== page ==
President Paul Biya has freed Anglophone leaders and activists detained for eight months in a move seen as a last push to save a failing schools’ resumption.
Agbor Balla, Ayah Paul, Fontem Neba and others will walk from detention and terrorism charges following a presidential instruction announced Friday.
A military court in Yaounde will drop legal proceedings against the activists on the instructions of the president, said a statement from the presidency.
Biya will now pursue dialogue, among other things, to resolve the standoff, said Ferdinand Ngoh Ngoh, the secretary-general at the presidency, in the statement.
Some of the activists have been in jail since February 2016 and faced life imprisonment under the country’s controversial anti-terrorism law.
Military judges in Yaounde denied them bail at least once and rejected a request from prosecutors for a supervised release.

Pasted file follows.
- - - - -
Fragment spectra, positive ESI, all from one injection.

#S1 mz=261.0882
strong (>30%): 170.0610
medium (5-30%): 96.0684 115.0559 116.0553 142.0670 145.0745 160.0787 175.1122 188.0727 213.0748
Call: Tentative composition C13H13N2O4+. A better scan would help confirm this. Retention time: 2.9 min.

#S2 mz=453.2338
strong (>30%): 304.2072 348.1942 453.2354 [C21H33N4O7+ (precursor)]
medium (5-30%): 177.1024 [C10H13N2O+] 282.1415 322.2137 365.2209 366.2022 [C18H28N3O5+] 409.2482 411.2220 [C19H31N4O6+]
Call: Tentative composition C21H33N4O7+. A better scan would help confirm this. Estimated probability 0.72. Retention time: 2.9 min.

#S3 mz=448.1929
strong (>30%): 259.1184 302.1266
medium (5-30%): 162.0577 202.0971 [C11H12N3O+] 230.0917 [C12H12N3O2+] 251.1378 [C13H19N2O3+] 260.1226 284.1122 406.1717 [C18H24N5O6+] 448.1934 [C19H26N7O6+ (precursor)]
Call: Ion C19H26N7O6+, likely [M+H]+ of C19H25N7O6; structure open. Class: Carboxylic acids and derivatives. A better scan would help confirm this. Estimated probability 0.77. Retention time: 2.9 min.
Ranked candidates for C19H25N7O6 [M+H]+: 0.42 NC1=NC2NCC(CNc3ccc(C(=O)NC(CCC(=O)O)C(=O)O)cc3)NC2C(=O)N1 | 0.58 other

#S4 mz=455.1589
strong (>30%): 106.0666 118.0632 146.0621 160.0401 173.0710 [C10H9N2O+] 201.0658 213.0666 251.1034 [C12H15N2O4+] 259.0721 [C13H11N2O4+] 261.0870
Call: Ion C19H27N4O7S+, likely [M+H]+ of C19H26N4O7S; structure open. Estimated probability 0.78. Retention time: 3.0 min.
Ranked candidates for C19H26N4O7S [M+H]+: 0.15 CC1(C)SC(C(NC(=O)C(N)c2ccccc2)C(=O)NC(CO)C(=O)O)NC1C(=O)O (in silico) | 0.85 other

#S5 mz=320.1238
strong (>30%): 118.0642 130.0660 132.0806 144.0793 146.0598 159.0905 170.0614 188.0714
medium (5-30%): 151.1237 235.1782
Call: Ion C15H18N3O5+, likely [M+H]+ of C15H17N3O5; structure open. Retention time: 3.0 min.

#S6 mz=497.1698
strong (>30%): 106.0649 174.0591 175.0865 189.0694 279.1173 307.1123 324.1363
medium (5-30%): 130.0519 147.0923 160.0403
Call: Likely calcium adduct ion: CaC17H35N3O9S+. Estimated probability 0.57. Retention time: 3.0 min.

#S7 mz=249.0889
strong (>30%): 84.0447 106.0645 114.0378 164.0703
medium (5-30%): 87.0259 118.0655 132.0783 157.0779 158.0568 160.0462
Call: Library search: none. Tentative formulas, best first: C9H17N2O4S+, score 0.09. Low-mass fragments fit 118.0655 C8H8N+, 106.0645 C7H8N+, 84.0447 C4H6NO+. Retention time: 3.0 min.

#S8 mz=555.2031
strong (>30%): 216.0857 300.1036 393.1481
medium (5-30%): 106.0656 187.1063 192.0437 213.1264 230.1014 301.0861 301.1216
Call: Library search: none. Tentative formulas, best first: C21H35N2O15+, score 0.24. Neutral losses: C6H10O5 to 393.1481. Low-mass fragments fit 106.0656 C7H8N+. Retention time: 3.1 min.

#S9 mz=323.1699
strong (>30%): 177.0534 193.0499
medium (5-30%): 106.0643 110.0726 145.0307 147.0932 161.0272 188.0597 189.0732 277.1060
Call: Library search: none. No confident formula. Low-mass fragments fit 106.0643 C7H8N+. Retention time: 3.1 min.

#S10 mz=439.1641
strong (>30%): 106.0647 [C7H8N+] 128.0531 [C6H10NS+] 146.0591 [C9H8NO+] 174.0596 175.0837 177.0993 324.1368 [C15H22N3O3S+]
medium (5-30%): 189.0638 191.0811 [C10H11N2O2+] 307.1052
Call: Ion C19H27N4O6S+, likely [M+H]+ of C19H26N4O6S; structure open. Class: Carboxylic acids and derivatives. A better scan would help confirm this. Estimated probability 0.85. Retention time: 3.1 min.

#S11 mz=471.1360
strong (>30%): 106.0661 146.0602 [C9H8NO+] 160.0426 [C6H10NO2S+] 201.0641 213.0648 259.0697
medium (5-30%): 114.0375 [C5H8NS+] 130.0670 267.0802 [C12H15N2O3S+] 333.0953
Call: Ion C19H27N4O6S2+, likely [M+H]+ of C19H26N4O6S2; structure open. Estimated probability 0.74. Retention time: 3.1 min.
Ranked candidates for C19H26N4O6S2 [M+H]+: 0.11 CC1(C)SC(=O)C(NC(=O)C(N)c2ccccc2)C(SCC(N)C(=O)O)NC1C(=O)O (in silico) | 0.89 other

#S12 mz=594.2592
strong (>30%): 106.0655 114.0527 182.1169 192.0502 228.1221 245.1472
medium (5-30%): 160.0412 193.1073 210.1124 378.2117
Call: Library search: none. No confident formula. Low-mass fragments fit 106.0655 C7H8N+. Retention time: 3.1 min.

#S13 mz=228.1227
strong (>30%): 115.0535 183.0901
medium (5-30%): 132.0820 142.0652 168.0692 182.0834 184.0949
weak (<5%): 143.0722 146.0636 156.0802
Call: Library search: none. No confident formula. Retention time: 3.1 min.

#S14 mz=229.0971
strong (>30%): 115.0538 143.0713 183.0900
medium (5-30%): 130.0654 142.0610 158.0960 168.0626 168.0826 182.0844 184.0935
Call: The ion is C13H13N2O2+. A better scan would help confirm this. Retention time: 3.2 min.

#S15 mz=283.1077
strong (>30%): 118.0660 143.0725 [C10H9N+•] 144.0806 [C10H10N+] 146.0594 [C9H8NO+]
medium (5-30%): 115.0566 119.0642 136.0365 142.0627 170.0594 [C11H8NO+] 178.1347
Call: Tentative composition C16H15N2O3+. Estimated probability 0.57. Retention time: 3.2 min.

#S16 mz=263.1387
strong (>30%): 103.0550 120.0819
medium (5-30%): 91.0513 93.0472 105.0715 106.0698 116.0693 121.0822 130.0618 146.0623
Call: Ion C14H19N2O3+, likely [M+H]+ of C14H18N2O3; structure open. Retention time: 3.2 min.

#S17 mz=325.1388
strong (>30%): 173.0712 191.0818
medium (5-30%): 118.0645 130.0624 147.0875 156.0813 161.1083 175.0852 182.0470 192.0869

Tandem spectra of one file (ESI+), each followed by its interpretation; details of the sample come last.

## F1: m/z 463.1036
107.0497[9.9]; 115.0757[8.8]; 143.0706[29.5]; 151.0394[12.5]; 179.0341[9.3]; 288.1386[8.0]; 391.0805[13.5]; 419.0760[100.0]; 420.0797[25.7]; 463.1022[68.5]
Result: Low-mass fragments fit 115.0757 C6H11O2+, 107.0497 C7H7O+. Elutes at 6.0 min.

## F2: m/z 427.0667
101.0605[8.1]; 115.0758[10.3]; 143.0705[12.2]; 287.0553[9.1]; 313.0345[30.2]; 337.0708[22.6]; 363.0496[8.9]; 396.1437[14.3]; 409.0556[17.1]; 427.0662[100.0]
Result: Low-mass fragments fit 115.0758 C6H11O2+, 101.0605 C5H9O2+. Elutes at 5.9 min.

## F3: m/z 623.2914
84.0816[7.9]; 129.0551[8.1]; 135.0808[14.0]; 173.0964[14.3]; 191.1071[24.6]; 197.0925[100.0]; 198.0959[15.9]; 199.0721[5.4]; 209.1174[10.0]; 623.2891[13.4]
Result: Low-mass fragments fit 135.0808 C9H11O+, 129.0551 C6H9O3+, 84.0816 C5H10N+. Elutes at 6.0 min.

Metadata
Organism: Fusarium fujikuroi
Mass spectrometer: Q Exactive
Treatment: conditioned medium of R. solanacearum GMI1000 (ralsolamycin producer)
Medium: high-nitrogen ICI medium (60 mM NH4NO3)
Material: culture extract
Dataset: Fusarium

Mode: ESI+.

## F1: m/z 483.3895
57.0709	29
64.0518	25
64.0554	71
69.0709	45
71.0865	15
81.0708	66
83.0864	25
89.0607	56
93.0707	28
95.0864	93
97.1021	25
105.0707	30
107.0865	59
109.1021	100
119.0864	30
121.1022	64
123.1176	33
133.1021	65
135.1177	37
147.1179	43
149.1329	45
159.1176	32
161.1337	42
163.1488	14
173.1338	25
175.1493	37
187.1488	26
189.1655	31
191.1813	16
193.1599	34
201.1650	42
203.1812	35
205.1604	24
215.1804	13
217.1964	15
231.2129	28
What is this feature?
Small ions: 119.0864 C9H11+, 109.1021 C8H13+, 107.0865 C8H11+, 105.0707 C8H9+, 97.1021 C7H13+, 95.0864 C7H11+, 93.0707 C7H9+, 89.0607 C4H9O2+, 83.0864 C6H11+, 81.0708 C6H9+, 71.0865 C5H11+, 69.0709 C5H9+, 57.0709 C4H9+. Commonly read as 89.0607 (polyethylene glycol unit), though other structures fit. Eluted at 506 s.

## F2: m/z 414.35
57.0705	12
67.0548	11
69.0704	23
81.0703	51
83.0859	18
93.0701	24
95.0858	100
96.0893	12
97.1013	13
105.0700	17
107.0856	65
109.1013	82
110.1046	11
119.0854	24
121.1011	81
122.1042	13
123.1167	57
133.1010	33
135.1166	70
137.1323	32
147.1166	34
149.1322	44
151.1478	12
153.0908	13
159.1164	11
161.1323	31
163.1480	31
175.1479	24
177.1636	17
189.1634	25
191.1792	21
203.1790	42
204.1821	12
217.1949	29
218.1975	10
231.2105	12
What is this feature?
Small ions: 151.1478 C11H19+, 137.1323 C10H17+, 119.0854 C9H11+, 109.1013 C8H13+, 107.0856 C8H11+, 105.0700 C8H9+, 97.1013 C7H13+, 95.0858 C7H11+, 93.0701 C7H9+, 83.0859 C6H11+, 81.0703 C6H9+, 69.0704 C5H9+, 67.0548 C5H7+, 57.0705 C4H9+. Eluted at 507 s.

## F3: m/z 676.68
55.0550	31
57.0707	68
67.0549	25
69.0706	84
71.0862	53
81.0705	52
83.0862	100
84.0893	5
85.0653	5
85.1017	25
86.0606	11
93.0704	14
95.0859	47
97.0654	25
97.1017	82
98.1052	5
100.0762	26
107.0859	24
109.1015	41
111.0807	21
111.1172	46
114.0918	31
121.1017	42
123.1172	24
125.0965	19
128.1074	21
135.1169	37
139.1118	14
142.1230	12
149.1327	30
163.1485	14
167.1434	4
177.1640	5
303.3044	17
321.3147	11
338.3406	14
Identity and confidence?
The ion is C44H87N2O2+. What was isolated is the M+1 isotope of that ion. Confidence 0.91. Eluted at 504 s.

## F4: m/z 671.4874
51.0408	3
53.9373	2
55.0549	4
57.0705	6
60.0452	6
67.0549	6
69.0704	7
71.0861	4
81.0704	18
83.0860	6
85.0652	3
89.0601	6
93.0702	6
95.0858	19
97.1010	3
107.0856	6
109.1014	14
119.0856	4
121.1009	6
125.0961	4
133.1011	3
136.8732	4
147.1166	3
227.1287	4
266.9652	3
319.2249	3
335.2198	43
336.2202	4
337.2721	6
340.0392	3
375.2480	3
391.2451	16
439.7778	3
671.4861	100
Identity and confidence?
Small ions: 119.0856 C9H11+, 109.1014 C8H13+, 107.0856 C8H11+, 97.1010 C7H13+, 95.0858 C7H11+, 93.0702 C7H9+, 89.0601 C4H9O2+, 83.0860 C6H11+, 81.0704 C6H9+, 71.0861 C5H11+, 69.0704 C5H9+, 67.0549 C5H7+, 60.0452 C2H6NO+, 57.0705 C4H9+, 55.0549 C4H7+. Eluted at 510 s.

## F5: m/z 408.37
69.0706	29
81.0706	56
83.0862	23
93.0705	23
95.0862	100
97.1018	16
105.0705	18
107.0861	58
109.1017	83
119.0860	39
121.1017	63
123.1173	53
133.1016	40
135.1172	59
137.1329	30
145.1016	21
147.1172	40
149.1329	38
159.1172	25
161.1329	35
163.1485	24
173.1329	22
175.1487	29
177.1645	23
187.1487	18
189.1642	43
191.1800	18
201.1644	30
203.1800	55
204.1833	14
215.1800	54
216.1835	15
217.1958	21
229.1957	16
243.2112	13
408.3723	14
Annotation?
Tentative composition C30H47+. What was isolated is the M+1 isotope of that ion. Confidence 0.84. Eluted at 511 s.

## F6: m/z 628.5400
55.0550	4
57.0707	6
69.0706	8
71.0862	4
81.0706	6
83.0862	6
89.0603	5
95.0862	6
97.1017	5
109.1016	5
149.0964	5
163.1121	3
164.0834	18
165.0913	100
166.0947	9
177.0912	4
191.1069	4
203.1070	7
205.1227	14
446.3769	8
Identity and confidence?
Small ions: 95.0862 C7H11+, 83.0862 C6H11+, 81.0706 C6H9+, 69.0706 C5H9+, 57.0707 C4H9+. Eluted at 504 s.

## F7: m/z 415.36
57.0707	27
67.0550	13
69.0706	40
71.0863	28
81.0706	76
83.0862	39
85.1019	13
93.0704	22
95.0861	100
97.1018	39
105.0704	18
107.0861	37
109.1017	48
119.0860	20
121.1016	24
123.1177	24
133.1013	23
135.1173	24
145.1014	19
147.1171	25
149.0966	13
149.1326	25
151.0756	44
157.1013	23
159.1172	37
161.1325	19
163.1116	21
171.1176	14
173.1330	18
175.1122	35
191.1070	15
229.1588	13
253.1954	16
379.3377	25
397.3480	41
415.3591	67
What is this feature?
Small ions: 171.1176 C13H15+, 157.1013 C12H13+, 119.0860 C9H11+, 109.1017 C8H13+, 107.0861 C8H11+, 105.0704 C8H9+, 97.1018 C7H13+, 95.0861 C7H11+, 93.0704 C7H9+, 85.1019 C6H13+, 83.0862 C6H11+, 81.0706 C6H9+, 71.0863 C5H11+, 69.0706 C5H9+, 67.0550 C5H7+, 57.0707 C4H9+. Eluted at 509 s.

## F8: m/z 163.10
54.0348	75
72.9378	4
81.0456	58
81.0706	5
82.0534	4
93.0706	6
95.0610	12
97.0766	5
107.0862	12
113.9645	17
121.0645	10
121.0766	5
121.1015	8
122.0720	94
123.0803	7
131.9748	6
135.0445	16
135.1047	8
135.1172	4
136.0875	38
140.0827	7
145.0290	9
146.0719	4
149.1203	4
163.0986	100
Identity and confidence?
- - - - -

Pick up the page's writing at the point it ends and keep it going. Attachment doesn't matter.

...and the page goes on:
The unexpected release was timed to coincide with the start of the new school year, which looked unlikely in Anglophone regions, on Monday 4 September.
Protests have kept schools in the regions shot since November 2016 and the GCE performance this year was the worst in the recent history of the exams.
The release of the activists was one of the conditions given by proponents of the school boycott to end the protracted and relentless protest.
It came after an increase in troop numbers throughout the North West and South West regions in past weeks appeared unlikely to guarantee schools resumption.
Biya will “continuously explore ways and means of seeking a peaceful solution to crises, through the virtues of tolerance, dialogue and humanism,” Ngoh said.
The move is likely to reduce tensions across Anglophone regions and has a real chance of encouraging parents to send their children back to school.
Activists had pledged to work to return the regions to normalcy if released, according to their lawyers. But it is unclear what role they will play in coming weeks.
Along with schools boycott, a lawyers’ strike and ghost town protest has crippled courts and businesses in the regions for more than ten months.